- Always remember to never openly ask for an interview and never ask for a job or a referral upfront.
- When making initial outreach, focusing on the other person and showing gratitude will help build your relationship and make them more likely to help you. When you allow someone to talk about themselves, they’ll view you more favorably. Don’t stop connecting with your advocates once you’ve landed a job. Continue to stay in touch and offer your help whenever you can. This will help you maintain a strong relationship and build your network.
Gain insight with informational interviews, aka discovery calls
The purpose of an informational interview is to learn about the type of industry, company, or role you are pursuing from a professional in the field so you can uncover opportunities where you could illustrate tangible value. It is not a job interview and should not last longer than 30 minutes. Think of informational interviews as a safe environment to ask specific questions.
Think of an informational interview as a great way to gain firsthand knowledge about a specific position, company, or field. The benefits of these interviews include the following:
- Gaining insight and perspective.
- Expanding a professional network.
- Increasing confidence and interpersonal skills.
- Enhancing visibility.
Use a consultative approach by probing into challenges, chatting through problems, and offering up ideas and solutions that could have a meaningful impact on the team. The benefits of informational interviews include gaining insight, expanding a professional network, increasing confidence and interpersonal skills, and enhancing visibility.
If you’re an expert problem solver or a creative thinker, focus on bringing value to every encounter and conversation using your strengths to add value to the team and company. When you’re in tune with your strengths, you can confidently focus your energy on solely adding this value to others. Do your part and add as much value as you can.
Use the six-question framework to get the most out of your interview:
- What did your journey look like to get to where you are?
- Potential follow-up question: What did moving from one position to another take?
- I understand you [share what you know about their job duties]. Can you provide more details about your typical day/week?
- Which skills are most important for a job like yours?
- Potential follow-up question: Are there any additional skills you think will be especially useful for someone like me entering the field in the next five years?
- What are the goals for your team over the next 3-6 months?
- What are the most significant growth opportunities?
- What are the biggest challenges the team is facing currently?
You can adapt additional questions to prompt conversations to your purposes; the idea is to help you “spot the roles and fields that match your skills and experience and give you an understanding of how top performers are described.”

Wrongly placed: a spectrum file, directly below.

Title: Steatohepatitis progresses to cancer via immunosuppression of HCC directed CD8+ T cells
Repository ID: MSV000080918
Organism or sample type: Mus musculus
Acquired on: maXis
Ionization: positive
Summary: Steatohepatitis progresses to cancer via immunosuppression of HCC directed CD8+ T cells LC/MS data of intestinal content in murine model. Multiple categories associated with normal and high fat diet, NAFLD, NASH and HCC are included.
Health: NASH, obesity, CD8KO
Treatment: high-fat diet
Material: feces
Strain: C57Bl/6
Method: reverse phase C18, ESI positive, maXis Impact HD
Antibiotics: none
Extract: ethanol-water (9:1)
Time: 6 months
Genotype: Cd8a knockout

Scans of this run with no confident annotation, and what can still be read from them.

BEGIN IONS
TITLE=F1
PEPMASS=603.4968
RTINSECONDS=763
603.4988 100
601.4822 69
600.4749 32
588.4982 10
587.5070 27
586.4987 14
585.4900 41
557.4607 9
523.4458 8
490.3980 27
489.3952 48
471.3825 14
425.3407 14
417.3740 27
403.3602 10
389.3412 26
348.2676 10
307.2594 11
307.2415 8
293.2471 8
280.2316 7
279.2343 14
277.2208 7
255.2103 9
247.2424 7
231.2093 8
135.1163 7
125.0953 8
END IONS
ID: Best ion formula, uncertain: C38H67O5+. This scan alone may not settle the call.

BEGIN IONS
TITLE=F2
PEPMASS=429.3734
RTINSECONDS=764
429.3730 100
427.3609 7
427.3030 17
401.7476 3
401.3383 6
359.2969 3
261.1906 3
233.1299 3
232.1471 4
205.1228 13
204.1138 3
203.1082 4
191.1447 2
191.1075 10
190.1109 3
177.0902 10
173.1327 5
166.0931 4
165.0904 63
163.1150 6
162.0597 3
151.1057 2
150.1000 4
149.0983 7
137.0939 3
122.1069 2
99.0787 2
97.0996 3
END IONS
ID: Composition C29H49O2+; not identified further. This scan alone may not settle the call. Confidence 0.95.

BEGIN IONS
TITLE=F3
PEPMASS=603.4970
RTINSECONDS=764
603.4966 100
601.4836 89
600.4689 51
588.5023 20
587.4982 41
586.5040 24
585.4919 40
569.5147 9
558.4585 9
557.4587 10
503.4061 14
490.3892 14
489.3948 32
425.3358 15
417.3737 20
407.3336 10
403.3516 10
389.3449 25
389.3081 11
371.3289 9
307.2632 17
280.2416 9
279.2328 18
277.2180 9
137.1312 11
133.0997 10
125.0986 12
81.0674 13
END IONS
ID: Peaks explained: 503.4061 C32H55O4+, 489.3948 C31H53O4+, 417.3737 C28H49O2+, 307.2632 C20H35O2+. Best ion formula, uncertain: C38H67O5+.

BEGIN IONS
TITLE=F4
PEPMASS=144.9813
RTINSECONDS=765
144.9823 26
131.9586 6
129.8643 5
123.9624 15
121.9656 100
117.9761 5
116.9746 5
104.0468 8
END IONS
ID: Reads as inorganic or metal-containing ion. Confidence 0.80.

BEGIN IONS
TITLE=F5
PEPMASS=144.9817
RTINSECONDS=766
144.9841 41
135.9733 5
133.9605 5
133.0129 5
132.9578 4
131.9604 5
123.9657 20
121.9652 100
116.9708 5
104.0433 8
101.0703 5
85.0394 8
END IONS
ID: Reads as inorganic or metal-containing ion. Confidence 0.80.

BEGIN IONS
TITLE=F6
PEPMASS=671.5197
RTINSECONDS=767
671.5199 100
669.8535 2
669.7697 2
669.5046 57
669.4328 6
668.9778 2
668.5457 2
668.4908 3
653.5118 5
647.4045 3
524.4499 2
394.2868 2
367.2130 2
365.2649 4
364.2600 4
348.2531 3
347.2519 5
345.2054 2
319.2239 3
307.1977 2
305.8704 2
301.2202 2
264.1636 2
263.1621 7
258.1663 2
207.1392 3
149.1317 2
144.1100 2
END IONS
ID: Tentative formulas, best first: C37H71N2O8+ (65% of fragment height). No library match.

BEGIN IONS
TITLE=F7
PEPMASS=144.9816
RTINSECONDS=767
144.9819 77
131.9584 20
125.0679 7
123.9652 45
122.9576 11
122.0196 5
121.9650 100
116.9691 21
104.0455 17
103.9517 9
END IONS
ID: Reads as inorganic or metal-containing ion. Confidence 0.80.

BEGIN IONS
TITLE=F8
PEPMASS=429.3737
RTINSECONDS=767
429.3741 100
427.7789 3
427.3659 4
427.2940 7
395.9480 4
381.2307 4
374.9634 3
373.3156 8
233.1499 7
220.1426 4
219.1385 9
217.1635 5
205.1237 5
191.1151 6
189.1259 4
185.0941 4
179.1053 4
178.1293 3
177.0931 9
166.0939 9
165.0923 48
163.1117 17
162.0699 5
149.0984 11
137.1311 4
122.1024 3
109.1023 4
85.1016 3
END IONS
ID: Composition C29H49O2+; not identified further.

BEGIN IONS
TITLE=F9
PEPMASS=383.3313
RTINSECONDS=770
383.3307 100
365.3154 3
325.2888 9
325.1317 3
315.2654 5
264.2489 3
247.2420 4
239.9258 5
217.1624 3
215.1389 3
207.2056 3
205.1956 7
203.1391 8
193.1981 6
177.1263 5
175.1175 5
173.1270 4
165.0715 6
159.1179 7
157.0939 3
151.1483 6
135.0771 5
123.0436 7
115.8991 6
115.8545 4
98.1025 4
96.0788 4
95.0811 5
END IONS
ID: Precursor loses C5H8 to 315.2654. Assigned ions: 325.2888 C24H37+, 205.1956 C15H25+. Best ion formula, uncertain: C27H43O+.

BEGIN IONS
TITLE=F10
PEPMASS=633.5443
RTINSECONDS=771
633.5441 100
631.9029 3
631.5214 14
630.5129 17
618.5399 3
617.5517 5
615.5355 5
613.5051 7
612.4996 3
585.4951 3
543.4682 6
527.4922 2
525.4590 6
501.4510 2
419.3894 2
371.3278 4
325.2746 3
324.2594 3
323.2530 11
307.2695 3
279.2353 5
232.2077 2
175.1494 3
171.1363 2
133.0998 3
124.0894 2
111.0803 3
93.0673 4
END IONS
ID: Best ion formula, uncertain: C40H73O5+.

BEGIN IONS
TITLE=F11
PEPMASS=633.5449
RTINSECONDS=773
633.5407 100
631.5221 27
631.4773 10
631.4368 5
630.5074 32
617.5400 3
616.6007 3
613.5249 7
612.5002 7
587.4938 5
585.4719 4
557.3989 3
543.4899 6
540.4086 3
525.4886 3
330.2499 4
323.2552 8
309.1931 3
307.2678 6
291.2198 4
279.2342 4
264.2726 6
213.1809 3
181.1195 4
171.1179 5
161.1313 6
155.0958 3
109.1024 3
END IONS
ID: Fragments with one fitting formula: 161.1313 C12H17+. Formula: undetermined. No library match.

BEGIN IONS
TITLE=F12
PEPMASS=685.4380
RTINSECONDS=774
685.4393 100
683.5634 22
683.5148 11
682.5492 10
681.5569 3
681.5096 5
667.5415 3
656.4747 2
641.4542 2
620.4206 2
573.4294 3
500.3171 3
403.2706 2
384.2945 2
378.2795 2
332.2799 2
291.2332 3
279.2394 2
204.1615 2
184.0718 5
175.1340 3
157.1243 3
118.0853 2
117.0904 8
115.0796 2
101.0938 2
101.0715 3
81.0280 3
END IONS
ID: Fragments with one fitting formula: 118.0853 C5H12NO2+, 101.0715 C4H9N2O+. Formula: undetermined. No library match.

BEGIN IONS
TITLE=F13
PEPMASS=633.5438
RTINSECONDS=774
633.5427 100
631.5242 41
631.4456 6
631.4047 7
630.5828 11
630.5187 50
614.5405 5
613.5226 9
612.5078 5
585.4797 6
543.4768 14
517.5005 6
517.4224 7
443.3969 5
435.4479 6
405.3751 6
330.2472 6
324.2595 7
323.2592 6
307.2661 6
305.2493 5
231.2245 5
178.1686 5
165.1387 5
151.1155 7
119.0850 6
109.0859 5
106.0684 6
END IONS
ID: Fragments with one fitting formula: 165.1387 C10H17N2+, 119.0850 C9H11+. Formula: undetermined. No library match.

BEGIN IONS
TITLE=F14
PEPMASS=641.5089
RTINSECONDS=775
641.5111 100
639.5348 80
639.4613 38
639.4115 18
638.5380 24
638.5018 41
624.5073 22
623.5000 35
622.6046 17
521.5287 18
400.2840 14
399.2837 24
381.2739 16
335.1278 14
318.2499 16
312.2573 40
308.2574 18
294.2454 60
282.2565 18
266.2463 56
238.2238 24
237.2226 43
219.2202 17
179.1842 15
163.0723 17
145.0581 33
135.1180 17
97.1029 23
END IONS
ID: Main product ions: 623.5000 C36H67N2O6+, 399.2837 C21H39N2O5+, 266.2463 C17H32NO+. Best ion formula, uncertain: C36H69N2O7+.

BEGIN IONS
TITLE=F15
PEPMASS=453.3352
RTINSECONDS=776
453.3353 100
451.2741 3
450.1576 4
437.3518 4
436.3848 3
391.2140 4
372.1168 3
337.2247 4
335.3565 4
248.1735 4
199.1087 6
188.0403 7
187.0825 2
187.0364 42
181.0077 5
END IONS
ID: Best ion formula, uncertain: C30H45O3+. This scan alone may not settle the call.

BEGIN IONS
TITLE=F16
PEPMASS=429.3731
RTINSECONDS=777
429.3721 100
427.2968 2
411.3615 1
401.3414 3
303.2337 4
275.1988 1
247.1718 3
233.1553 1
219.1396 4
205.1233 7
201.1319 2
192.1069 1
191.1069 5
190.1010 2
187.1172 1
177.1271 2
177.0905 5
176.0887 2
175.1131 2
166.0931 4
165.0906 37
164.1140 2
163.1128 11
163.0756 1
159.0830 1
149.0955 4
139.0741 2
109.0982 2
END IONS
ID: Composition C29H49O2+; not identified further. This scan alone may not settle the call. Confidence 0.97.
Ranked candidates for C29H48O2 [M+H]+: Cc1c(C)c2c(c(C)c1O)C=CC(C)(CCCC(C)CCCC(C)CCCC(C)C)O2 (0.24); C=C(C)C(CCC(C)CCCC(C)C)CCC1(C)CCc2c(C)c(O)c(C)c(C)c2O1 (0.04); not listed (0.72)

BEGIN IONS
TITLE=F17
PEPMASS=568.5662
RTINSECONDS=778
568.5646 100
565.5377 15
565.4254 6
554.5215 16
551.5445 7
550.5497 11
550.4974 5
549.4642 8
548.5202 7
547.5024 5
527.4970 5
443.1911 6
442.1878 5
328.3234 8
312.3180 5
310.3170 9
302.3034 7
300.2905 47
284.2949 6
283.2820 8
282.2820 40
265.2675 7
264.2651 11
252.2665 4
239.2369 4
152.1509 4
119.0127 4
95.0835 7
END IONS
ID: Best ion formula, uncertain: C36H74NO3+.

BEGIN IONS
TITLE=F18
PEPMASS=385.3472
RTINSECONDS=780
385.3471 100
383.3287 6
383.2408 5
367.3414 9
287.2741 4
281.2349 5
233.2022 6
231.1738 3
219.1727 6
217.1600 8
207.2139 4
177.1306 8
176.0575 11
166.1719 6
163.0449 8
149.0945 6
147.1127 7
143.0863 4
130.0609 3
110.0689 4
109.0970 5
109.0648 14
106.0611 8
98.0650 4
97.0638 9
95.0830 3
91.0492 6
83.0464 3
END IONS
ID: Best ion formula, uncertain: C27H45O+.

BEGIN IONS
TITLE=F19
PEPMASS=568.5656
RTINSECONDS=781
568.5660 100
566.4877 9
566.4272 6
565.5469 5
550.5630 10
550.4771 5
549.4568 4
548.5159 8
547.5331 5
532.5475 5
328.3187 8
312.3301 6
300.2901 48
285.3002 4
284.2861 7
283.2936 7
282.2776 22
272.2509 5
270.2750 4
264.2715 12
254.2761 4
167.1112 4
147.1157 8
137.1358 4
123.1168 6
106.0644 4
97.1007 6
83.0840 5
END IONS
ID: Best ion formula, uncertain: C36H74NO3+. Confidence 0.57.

- What are the most vital steps someone should take to prepare for a role like yours?
- I’m interested in speaking with people [in X field / Y role / at Z company]. Who else would you recommend that I connect with?
- Potential follow-up question: Would you mind making an introduction to [person’s name]?
- How would you describe the corporate culture?
- What are the biggest challenges the company is facing right now?
Be open to the knowledge that some calls will be information gathering and some will lead to referrals. If someone is willing to spend 30 minutes on the phone with you, they see potential in you and will likely spend five minutes sending you a referral. Not all connections will lead to a referral – and that’s okay!
Case Study #1: Before a client landed a job at Google, she networked with three new people each week, but no one referred her to their companies. Everyone talks about networking as the key to landing interviews, but why wasn’t it working for her? Entitlement. She would set up multiple calls weekly, run through a list of 5-7 questions, and end the calls hoping they would give her a referral. It took her months of networking to realize it didn’t work that way.
- Never openly ask for an interview. Informational interviews are intended to share information, not job referrals. Ask questions to determine whether the company, its culture, and its employees are a good fit for you. Let people know you want to learn from their experience in your field. If you turn around and ask for a job when you meet with your connection, they may feel as though you lied and set up the meeting under false pretenses.
- Never ask for a job or a referral up front! As you speak with your connections, simply let them know you’re in the market for a specific role, and they would appreciate it if they let you know about any potential opportunities.
Are you ready to leverage the power of networking to take your career to the next level? With the right strategies, you can land the job of your dreams and make meaningful connections that will benefit your career for years to come.